ICD-10 Diagnosis Code D73.9

Disease of spleen, unspecified

Diagnosis Code D73.9

ICD-10: D73.9
Short Description: Disease of spleen, unspecified
Long Description: Disease of spleen, unspecified
This is the 2019 version of the ICD-10-CM diagnosis code D73.9

Valid for Submission
The code D73.9 is valid for submission for HIPAA-covered transactions.

Code Classification
  • Diseases of the blood and blood-forming organs and certain disorders involving the immune mechanism (D50–D89)
    • Other disorders of blood and blood-forming organs (D70-D77)
      • Diseases of spleen (D73)
Version 2019 Billable Code

Information for Medical Professionals

Diagnostic Related Groups
The diagnosis code D73.9 is grouped in the following Diagnostic Related Group(s) (MS-DRG V35.0)

  • 814 - RETICULOENDOTHELIAL AND IMMUNITY DISORDERS WITH MCC
  • 815 - RETICULOENDOTHELIAL AND IMMUNITY DISORDERS WITH CC
  • 816 - RETICULOENDOTHELIAL AND IMMUNITY DISORDERS WITHOUT CC/MCC

Convert to ICD-9
Synonyms
  • Acquired pancytopenia
  • Disorder of spleen
  • Doan-Wright syndrome
  • Pancytopenia

Index to Diseases and Injuries
References found for the code D73.9 in the Index to Diseases and Injuries:


Information for Patients


Spleen Diseases

Also called: Splenic diseases

Your spleen is an organ above your stomach and under your ribs on your left side. It is about as big as your fist. The spleen is part of your lymphatic system, which fights infection and keeps your body fluids in balance. It contains white blood cells that fight germs. Your spleen also helps control the amount of blood in your body, and destroys old and damaged cells.

Certain diseases might cause your spleen to swell. You can also damage or rupture your spleen in an injury, especially if it is already swollen. If your spleen is too damaged, you might need surgery to remove it. You can live without a spleen. Other organs, such as your liver, will take over some of the spleen's work. Without a spleen, however, your body will lose some of its ability to fight infections.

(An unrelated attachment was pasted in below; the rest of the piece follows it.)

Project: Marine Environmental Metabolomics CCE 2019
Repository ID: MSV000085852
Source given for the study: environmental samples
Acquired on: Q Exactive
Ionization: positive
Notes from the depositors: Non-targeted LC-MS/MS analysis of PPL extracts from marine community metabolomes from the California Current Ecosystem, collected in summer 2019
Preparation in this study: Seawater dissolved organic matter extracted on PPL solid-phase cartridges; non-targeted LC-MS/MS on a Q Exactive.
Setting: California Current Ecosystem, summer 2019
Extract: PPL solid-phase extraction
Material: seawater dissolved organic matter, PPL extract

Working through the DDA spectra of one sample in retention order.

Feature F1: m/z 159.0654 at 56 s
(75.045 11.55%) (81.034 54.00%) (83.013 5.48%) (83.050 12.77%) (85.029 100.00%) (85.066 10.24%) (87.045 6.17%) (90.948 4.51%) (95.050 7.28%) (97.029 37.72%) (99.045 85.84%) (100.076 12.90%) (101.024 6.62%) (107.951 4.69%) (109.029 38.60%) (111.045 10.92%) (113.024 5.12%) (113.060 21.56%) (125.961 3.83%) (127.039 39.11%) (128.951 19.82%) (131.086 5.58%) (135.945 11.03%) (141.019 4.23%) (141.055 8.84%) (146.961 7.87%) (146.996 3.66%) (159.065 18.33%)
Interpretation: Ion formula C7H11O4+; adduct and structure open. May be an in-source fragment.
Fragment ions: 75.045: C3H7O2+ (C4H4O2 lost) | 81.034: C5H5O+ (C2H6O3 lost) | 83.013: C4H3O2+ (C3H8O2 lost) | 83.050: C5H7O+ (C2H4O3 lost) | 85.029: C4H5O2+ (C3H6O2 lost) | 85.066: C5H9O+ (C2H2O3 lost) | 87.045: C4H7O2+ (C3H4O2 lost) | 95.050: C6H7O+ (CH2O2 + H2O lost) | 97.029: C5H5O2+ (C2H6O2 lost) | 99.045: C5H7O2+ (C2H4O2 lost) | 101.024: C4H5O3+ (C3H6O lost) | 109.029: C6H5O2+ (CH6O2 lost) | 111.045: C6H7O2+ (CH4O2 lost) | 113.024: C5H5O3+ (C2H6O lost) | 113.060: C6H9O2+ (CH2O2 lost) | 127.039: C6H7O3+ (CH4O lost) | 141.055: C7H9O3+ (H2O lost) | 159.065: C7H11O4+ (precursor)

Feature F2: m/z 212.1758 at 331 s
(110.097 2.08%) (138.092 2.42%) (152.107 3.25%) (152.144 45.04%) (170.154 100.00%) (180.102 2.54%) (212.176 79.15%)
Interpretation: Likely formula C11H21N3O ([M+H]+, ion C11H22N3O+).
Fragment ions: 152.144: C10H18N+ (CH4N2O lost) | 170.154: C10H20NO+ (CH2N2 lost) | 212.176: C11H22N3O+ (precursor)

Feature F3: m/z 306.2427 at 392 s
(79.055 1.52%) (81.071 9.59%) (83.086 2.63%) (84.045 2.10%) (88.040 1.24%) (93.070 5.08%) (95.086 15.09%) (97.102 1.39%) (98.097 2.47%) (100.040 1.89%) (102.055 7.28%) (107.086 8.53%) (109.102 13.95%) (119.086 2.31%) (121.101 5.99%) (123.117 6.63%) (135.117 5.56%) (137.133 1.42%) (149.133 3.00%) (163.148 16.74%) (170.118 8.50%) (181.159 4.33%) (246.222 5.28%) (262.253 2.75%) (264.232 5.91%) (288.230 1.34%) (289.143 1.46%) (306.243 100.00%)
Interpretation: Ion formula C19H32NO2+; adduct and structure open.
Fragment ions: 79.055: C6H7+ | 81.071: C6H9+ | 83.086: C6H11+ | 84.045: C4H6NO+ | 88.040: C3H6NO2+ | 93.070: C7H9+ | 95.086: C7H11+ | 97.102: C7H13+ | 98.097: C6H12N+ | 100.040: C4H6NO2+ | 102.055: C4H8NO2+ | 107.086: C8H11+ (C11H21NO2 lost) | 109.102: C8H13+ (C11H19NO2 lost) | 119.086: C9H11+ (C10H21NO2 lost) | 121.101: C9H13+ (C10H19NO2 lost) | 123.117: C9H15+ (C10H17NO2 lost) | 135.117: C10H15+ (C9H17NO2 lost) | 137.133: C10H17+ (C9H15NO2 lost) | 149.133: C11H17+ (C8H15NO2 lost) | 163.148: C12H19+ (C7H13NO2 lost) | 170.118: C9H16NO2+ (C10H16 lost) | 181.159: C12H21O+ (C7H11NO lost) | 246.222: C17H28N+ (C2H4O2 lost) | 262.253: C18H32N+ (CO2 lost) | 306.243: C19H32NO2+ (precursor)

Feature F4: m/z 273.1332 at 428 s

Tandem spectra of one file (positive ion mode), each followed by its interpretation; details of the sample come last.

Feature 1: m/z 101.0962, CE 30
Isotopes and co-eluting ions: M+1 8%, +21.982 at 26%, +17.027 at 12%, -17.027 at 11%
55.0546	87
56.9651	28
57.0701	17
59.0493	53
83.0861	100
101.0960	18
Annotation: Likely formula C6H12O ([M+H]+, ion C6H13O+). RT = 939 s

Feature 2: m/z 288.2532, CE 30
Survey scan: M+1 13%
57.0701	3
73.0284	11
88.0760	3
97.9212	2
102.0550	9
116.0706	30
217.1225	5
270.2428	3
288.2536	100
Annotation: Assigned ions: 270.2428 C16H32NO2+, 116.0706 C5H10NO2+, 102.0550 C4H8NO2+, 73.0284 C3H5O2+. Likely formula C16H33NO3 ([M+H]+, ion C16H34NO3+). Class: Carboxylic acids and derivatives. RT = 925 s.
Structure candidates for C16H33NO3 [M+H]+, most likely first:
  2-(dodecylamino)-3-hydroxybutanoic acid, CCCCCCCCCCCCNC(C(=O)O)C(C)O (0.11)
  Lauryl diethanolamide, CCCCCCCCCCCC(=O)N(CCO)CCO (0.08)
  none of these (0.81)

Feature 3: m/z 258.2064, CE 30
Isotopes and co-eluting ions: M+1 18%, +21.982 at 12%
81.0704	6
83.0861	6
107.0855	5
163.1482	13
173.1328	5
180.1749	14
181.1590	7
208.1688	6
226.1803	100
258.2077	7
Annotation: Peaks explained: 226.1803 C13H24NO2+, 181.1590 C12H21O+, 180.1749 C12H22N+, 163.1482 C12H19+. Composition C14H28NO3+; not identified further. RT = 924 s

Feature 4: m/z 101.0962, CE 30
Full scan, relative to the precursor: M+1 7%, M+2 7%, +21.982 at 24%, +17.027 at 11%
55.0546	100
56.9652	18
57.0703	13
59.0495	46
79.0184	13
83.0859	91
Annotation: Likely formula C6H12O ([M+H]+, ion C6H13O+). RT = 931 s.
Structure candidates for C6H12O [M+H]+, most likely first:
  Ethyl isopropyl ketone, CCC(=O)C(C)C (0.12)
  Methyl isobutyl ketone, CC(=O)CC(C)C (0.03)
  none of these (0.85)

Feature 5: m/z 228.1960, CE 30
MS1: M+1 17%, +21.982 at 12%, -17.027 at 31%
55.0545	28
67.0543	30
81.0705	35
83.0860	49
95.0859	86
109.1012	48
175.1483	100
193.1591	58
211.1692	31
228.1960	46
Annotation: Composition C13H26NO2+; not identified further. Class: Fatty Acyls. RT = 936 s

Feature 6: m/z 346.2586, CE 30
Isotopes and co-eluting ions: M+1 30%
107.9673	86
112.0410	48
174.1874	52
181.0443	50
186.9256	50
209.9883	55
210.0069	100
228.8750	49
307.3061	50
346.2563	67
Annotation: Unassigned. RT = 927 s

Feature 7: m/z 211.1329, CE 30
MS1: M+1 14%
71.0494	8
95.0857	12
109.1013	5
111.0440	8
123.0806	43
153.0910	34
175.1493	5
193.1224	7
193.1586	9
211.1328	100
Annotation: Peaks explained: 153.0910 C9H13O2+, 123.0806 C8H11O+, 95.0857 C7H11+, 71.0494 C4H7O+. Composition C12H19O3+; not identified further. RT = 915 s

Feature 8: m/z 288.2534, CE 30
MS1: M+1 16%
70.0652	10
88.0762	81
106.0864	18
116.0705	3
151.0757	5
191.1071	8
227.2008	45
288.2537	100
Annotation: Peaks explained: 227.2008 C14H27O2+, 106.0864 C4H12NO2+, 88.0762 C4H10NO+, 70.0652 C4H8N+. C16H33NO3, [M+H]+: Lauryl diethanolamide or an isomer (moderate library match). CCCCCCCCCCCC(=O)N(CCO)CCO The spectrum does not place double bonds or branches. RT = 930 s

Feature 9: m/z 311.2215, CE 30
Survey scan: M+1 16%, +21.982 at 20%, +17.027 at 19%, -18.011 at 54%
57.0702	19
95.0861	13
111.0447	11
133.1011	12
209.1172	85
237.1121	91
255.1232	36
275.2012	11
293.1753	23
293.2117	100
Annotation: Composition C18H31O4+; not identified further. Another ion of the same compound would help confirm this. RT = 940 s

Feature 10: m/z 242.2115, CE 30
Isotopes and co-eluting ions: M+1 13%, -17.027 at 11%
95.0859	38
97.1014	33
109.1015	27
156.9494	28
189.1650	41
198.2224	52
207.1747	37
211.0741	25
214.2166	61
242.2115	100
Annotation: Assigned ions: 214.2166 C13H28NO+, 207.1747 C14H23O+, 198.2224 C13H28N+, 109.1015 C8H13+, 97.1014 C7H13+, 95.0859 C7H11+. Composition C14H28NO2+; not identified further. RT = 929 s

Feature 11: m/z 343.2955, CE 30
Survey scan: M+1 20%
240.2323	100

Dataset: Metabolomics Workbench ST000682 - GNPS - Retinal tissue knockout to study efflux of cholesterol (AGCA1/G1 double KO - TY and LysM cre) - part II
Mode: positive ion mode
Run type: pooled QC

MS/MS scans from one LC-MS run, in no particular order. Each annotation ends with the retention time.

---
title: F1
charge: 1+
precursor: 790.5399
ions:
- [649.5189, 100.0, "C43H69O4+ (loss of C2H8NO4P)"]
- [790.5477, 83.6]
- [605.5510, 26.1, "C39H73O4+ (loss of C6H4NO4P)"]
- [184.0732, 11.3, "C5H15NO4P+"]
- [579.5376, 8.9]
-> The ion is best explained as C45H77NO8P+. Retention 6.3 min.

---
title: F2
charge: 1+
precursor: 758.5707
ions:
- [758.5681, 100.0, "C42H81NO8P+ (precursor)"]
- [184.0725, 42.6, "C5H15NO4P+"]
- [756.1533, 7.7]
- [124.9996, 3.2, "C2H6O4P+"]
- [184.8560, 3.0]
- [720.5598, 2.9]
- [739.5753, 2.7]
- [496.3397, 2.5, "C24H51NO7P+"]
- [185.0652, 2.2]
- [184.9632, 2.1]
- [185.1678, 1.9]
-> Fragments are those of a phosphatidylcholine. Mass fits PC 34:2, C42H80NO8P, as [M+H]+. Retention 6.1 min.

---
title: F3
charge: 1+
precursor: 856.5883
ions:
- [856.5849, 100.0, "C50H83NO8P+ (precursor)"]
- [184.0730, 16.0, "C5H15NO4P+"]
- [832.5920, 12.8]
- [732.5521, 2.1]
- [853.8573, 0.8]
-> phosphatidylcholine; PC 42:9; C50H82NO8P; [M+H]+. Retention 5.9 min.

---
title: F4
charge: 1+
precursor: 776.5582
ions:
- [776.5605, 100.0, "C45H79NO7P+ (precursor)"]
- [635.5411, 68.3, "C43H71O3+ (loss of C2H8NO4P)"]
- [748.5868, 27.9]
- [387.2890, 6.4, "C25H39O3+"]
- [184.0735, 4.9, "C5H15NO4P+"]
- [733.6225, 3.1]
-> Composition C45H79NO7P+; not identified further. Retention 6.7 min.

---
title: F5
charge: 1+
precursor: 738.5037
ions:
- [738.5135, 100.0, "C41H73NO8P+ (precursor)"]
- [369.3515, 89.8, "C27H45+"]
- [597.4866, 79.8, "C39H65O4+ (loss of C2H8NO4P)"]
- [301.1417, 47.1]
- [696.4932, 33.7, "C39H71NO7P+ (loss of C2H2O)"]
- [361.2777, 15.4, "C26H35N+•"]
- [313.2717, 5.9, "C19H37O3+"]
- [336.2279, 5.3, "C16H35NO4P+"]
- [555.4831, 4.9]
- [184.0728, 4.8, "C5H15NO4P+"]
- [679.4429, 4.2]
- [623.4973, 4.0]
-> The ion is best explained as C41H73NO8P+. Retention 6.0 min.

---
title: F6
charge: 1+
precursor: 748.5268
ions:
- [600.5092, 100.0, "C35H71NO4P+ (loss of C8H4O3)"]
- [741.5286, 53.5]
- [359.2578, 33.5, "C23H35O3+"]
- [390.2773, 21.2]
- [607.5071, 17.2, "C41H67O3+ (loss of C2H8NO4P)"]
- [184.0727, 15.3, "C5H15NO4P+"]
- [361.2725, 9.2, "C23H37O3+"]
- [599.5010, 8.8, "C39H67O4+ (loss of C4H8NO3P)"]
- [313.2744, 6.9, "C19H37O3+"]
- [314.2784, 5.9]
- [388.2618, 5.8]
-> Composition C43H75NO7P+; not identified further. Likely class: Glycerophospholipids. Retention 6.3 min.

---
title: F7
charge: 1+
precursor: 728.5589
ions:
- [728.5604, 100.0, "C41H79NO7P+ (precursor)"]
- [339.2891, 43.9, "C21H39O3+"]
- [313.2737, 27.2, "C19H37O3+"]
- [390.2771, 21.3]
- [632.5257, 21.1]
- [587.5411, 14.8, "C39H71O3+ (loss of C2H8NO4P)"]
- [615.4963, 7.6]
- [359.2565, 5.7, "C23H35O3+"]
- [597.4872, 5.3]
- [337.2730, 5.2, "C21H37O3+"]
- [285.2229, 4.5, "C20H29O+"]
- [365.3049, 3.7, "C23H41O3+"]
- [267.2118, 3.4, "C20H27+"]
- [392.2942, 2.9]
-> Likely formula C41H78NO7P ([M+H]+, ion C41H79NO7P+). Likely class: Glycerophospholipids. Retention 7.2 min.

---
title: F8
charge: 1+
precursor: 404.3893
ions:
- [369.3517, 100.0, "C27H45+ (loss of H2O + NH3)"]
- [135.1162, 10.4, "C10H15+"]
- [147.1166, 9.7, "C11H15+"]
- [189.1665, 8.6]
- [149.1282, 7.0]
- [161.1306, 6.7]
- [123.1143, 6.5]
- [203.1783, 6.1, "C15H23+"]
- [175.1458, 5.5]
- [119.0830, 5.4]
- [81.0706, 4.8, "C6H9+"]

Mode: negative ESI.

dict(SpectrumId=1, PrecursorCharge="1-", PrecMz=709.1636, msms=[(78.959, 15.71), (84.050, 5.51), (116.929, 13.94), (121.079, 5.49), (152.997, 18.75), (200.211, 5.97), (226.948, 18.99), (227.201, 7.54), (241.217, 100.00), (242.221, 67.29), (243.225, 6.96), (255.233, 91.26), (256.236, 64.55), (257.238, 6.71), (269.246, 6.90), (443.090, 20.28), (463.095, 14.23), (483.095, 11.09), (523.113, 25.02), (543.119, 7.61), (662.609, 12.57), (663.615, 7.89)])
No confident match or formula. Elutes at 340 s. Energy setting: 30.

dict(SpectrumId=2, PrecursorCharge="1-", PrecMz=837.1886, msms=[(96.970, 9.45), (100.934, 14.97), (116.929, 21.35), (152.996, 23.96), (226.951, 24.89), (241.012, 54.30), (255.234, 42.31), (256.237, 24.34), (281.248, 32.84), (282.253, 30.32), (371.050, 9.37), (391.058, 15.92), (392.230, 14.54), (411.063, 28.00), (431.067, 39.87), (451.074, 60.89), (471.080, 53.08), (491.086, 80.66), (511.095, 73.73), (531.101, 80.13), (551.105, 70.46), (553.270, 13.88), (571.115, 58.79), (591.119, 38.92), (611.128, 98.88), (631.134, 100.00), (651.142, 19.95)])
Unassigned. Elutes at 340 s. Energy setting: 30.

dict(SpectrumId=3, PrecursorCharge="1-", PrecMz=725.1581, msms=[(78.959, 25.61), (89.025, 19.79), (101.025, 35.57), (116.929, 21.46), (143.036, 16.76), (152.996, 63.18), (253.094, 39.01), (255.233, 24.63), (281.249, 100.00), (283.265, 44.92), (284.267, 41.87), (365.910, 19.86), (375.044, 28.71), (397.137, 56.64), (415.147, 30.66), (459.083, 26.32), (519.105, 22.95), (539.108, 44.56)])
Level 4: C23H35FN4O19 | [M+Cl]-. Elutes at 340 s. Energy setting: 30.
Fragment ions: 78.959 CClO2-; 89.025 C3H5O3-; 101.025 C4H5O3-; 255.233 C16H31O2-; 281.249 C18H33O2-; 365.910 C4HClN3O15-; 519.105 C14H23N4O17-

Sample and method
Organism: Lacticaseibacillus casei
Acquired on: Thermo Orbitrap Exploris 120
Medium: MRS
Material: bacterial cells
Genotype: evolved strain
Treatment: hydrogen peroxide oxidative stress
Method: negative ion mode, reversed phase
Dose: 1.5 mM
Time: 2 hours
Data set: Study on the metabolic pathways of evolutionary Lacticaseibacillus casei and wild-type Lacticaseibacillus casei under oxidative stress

• Hypersplenism (Medical Encyclopedia)
  • Spleen removal (Medical Encyclopedia)
  • Spleen removal - laparoscopic - adults - discharge (Medical Encyclopedia)
  • Spleen removal - open - adults - discharge (Medical Encyclopedia)
  • Splenomegaly (Medical Encyclopedia)

[Read More]

ICD-10 Footnotes

General Equivalence Map Definitions
The ICD-10 and ICD-9 GEMs are used to facilitate linking between the diagnosis codes in ICD-9-CM and the new ICD-10-CM code set. The GEMs are the raw material from which providers, health information vendors and payers can derive specific applied mappings to meet their needs.

  • Approximate Flag - The approximate flag is on, indicating that the relationship between the code in the source system and the code in the target system is an approximate equivalent.
  • No Map Flag - The no map flag indicates that a code in the source system is not linked to any code in the target system.
  • Combination Flag - The combination flag indicates that more than one code in the target system is required to satisfy the full equivalent meaning of a code in the source system.

Present on Admission
The Present on Admission (POA) indicator is used for diagnosis codes included in claims involving inpatient admissions to general acute care hospitals. POA indicators must be reported to CMS on each claim to facilitate the grouping of diagnoses codes into the proper Diagnostic Related Groups (DRG). CMS publishes a listing of specific diagnosis codes that are exempt from the POA reporting requirement.

Previous Code
D73.89
Next Code
D74